Ponds are little microcosms teeming with life. A study of pond life from books or from actual ponds will provide students with plenty of interesting subject matter for this fun approach to watercolor painting. Even the youngest students can experience success with the methods used.
- Students will learn several techniques in watercolor to help them convey their ideas.
- Students will choose the particular subject matter of their painting to help communicate their ideas about ponds.
Crayola® Washable Watercolors, 8-Color Set 008190
Crayola® Colored Pencils, 24-Color Set 008220
Student Watercolor Paper, 18 x 24, 140 lb., Pack of 100 358445
School Smart® Watercolor Brushes, 72-Piece Set 248312
Art Utility Cups, 1 oz., Pack of 250 410715
Art/Craft Swabs, Pack of 1000 1328180
You will also need:
Plastic containers for water
CONTENT Standard #1: Understanding and applying media, techniques and processes.
Grades K-4: Students will use different media, techniques and processes to communicate ideas experiences and stories.
Grades 5-8: Students intentionally take advantage of the qualities and characteristics of art media, techniques and processes to enhance communication of their experiences and ideas.
CONTENT Standard #3: Choosing and evaluating a range of subject matter, symbols and ideas.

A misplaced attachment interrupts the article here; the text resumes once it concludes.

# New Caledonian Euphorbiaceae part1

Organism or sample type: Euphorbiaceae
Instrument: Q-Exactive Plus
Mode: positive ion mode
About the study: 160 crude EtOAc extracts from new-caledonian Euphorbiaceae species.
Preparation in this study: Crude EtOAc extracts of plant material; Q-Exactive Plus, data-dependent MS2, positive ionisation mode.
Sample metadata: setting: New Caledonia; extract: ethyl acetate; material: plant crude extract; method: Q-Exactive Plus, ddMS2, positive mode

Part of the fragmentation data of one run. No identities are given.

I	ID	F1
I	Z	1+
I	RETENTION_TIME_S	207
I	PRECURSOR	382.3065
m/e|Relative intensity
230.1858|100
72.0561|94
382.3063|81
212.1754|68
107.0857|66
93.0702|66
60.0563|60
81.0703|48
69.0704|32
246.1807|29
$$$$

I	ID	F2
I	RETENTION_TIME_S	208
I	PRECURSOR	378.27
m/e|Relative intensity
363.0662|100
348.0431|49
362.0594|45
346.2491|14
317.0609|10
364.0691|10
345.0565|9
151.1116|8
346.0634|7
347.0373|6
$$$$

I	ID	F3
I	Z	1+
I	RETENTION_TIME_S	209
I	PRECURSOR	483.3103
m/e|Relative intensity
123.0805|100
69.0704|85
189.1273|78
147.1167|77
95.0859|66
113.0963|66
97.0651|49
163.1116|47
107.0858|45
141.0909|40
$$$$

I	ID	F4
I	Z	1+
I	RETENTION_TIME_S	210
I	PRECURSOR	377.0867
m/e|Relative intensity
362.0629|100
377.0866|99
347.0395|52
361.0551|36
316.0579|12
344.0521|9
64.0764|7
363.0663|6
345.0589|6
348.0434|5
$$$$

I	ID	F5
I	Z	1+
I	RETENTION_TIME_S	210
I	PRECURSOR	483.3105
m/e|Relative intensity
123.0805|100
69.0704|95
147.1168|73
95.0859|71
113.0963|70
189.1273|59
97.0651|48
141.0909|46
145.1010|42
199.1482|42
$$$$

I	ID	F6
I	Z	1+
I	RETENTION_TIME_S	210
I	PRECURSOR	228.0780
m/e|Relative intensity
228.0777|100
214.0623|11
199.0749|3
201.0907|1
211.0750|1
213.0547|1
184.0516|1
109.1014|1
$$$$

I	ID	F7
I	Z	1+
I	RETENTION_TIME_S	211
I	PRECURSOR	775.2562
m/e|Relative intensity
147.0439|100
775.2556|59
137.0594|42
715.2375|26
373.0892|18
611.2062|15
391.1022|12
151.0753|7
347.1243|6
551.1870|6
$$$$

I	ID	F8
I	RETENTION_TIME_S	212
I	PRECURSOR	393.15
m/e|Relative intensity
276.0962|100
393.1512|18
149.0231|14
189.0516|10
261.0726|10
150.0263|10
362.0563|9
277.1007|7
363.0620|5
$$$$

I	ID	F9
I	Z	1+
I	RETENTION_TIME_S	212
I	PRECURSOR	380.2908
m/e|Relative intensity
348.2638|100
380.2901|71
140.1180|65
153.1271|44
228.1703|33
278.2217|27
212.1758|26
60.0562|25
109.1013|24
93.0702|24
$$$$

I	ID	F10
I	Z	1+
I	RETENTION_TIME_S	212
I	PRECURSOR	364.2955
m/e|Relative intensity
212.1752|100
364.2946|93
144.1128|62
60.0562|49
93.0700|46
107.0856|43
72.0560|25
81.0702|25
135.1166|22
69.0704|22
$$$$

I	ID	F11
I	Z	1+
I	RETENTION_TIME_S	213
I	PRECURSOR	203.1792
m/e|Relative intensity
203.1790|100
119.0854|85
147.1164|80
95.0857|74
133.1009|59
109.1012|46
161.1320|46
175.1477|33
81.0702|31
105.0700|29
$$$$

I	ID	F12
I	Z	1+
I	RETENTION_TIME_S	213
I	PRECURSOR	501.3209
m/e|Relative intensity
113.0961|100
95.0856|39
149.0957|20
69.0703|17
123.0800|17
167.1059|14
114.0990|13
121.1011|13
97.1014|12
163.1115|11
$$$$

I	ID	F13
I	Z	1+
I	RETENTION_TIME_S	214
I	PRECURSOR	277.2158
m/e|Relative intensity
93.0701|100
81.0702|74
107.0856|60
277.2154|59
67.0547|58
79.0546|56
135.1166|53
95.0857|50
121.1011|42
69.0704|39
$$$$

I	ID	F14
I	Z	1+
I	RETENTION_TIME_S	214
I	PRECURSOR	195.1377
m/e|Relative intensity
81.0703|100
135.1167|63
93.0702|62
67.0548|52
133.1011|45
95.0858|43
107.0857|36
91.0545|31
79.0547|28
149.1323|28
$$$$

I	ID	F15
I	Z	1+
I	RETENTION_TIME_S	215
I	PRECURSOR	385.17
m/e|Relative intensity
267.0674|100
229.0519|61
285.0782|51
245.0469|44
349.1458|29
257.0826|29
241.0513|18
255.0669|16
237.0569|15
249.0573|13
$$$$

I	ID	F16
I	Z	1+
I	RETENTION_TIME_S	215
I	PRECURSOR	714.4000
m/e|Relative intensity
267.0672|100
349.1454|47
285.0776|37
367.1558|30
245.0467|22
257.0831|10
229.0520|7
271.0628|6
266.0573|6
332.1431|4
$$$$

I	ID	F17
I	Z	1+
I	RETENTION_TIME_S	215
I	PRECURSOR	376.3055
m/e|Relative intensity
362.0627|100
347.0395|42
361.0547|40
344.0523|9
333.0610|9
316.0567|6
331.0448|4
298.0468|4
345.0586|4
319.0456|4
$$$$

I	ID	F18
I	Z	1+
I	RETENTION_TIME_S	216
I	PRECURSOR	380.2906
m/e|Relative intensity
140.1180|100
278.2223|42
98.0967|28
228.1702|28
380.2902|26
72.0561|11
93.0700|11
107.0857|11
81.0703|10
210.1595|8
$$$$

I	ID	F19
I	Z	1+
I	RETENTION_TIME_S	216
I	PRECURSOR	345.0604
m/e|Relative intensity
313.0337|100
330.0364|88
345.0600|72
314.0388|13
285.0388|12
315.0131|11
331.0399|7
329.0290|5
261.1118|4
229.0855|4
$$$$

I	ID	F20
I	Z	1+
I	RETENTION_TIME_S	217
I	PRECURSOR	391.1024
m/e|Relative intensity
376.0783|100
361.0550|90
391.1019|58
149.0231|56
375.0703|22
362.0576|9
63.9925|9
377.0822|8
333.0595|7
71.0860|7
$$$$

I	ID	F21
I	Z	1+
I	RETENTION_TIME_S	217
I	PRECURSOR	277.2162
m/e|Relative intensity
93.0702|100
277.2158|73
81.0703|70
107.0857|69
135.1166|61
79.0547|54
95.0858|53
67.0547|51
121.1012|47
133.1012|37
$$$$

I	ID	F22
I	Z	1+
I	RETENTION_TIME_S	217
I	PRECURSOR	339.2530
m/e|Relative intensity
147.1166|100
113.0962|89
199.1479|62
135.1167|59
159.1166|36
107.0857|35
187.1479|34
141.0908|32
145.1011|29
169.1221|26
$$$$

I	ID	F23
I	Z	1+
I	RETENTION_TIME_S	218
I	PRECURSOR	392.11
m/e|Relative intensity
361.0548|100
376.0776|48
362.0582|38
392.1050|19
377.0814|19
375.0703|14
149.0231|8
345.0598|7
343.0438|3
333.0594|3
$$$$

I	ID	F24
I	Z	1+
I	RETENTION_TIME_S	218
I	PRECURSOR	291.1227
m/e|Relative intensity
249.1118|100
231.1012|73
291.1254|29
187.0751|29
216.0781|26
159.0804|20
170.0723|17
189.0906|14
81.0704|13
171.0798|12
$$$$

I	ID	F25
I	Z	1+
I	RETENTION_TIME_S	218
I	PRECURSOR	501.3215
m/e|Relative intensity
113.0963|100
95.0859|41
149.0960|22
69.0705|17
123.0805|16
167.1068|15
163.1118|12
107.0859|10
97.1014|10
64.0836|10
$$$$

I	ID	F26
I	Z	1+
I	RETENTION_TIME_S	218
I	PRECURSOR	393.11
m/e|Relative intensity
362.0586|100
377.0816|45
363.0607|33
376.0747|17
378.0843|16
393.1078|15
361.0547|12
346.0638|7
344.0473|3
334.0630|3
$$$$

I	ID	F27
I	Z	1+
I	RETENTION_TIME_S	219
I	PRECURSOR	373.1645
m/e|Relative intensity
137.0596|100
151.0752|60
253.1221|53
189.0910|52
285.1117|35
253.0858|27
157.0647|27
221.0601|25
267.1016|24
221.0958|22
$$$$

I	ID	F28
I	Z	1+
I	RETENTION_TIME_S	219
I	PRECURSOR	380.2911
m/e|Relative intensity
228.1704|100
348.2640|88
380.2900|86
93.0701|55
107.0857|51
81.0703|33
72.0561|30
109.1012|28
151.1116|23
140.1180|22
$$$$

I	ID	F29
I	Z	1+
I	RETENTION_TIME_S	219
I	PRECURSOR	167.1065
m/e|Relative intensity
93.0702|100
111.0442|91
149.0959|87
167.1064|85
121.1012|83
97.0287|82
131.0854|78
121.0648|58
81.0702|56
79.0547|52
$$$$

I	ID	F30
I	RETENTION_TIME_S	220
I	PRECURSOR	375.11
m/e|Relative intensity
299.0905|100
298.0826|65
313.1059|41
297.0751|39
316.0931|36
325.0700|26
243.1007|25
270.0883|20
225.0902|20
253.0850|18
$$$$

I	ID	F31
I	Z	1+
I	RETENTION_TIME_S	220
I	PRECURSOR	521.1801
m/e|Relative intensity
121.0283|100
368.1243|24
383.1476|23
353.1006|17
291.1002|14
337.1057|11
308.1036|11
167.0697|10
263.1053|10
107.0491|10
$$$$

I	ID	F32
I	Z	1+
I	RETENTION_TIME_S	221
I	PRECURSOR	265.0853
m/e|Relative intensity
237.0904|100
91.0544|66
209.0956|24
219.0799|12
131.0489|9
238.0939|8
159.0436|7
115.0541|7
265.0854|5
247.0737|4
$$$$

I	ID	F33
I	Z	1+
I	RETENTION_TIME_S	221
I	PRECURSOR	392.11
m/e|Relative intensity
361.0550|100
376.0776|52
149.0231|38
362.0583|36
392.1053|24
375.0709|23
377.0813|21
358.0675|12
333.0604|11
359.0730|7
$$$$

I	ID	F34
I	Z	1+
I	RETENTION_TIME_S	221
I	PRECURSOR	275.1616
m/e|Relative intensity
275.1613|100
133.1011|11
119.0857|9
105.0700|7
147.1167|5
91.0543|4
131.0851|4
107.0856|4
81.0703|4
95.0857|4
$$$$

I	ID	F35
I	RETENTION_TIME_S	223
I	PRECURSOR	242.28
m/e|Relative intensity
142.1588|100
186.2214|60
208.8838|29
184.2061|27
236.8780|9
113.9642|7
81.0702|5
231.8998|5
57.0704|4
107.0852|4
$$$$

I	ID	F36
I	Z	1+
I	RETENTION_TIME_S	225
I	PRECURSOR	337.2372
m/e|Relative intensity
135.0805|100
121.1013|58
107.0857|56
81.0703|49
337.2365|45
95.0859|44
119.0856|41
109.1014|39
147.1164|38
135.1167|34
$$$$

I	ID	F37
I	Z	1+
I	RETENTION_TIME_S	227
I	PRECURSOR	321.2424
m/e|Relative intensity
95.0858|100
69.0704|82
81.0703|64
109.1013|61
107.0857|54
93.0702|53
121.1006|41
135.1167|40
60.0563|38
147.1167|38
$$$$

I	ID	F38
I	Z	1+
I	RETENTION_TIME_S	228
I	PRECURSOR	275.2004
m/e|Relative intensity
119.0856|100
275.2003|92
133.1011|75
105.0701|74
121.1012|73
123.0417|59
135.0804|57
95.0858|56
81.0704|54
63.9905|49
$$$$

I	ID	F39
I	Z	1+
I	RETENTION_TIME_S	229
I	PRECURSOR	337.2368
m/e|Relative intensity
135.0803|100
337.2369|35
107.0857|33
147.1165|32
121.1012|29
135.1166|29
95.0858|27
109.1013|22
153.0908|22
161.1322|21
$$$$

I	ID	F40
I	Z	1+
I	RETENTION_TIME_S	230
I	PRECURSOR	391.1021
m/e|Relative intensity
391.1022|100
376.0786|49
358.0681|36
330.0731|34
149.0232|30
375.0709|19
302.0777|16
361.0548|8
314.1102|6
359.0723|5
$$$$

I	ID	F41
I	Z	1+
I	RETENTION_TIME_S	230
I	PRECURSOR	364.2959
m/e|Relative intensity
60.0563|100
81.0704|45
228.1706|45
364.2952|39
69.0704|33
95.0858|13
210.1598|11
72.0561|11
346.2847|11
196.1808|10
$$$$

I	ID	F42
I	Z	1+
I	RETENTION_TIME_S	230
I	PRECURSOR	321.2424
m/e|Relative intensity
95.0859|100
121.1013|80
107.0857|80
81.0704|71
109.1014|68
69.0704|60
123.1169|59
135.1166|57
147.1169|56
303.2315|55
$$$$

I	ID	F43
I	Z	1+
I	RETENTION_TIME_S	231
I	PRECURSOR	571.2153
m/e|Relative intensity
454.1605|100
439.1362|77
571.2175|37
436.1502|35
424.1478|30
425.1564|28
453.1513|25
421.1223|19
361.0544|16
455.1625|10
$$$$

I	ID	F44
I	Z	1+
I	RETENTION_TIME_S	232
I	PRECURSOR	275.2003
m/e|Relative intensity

Grades K-4: Students will select and use subject matter, symbols and ideas to communicate meaning.
Grades 5-8: Students use subjects, themes and symbols that demonstrate knowledge of contexts, values and aesthetics that communicate intended meaning in artworks.
Cut the watercolor paper to the size of the finished artwork.
Use a large flat brush to apply a thin layer of water to the paper.
Using a sponge or wide brush, apply two pond colors to the wet paper. Allow them to blend.
While the paint is still wet, allow water to drip from a clean, wet brush to create sparkles on the water. Let dry.
Cut some smaller pieces of watercolor paper for the students to paint pond creatures and plants on.
Discuss the kinds of creatures and plants found in and around ponds. What colors are they? What shapes? Do they have designs on them?
Draw the shapes of the creatures and plants you wish to include lightly in pencil on the small pieces of watercolor paper. They will need to fit on the pond painting.
Choose colors for the drawings that are near each other on the color wheel.
Begin painting the drawing by choosing one drawn shape, painting it with clear water and while the paper is still wet, painting it withone of the colors picked.
When all of the shapes dry, pass out small cups of lemon juice and art swabs. Swab lemon juice where ever a lighter colored spot is desired and let it sit for awhile. Blot with a dry paper towel when the spot begins lightening, reapply the lemon juice if the spot is not as light as desired (It is difficult to achieve a bright white).
To create more areas of contrast, or add a little more color, color lightly over the dried paintings with colored pencils.
Cut around the painted shapes of the creatures and plants, leaving a small border of white.
To add dimension, fold up or twist parts of the creatures and plants as in the example.
Arrange the pieces on the pond, then glue down, leaving some of the folded or twisted parts unglued.
Round the corners of the pond piece of paper by trimming with a scissors.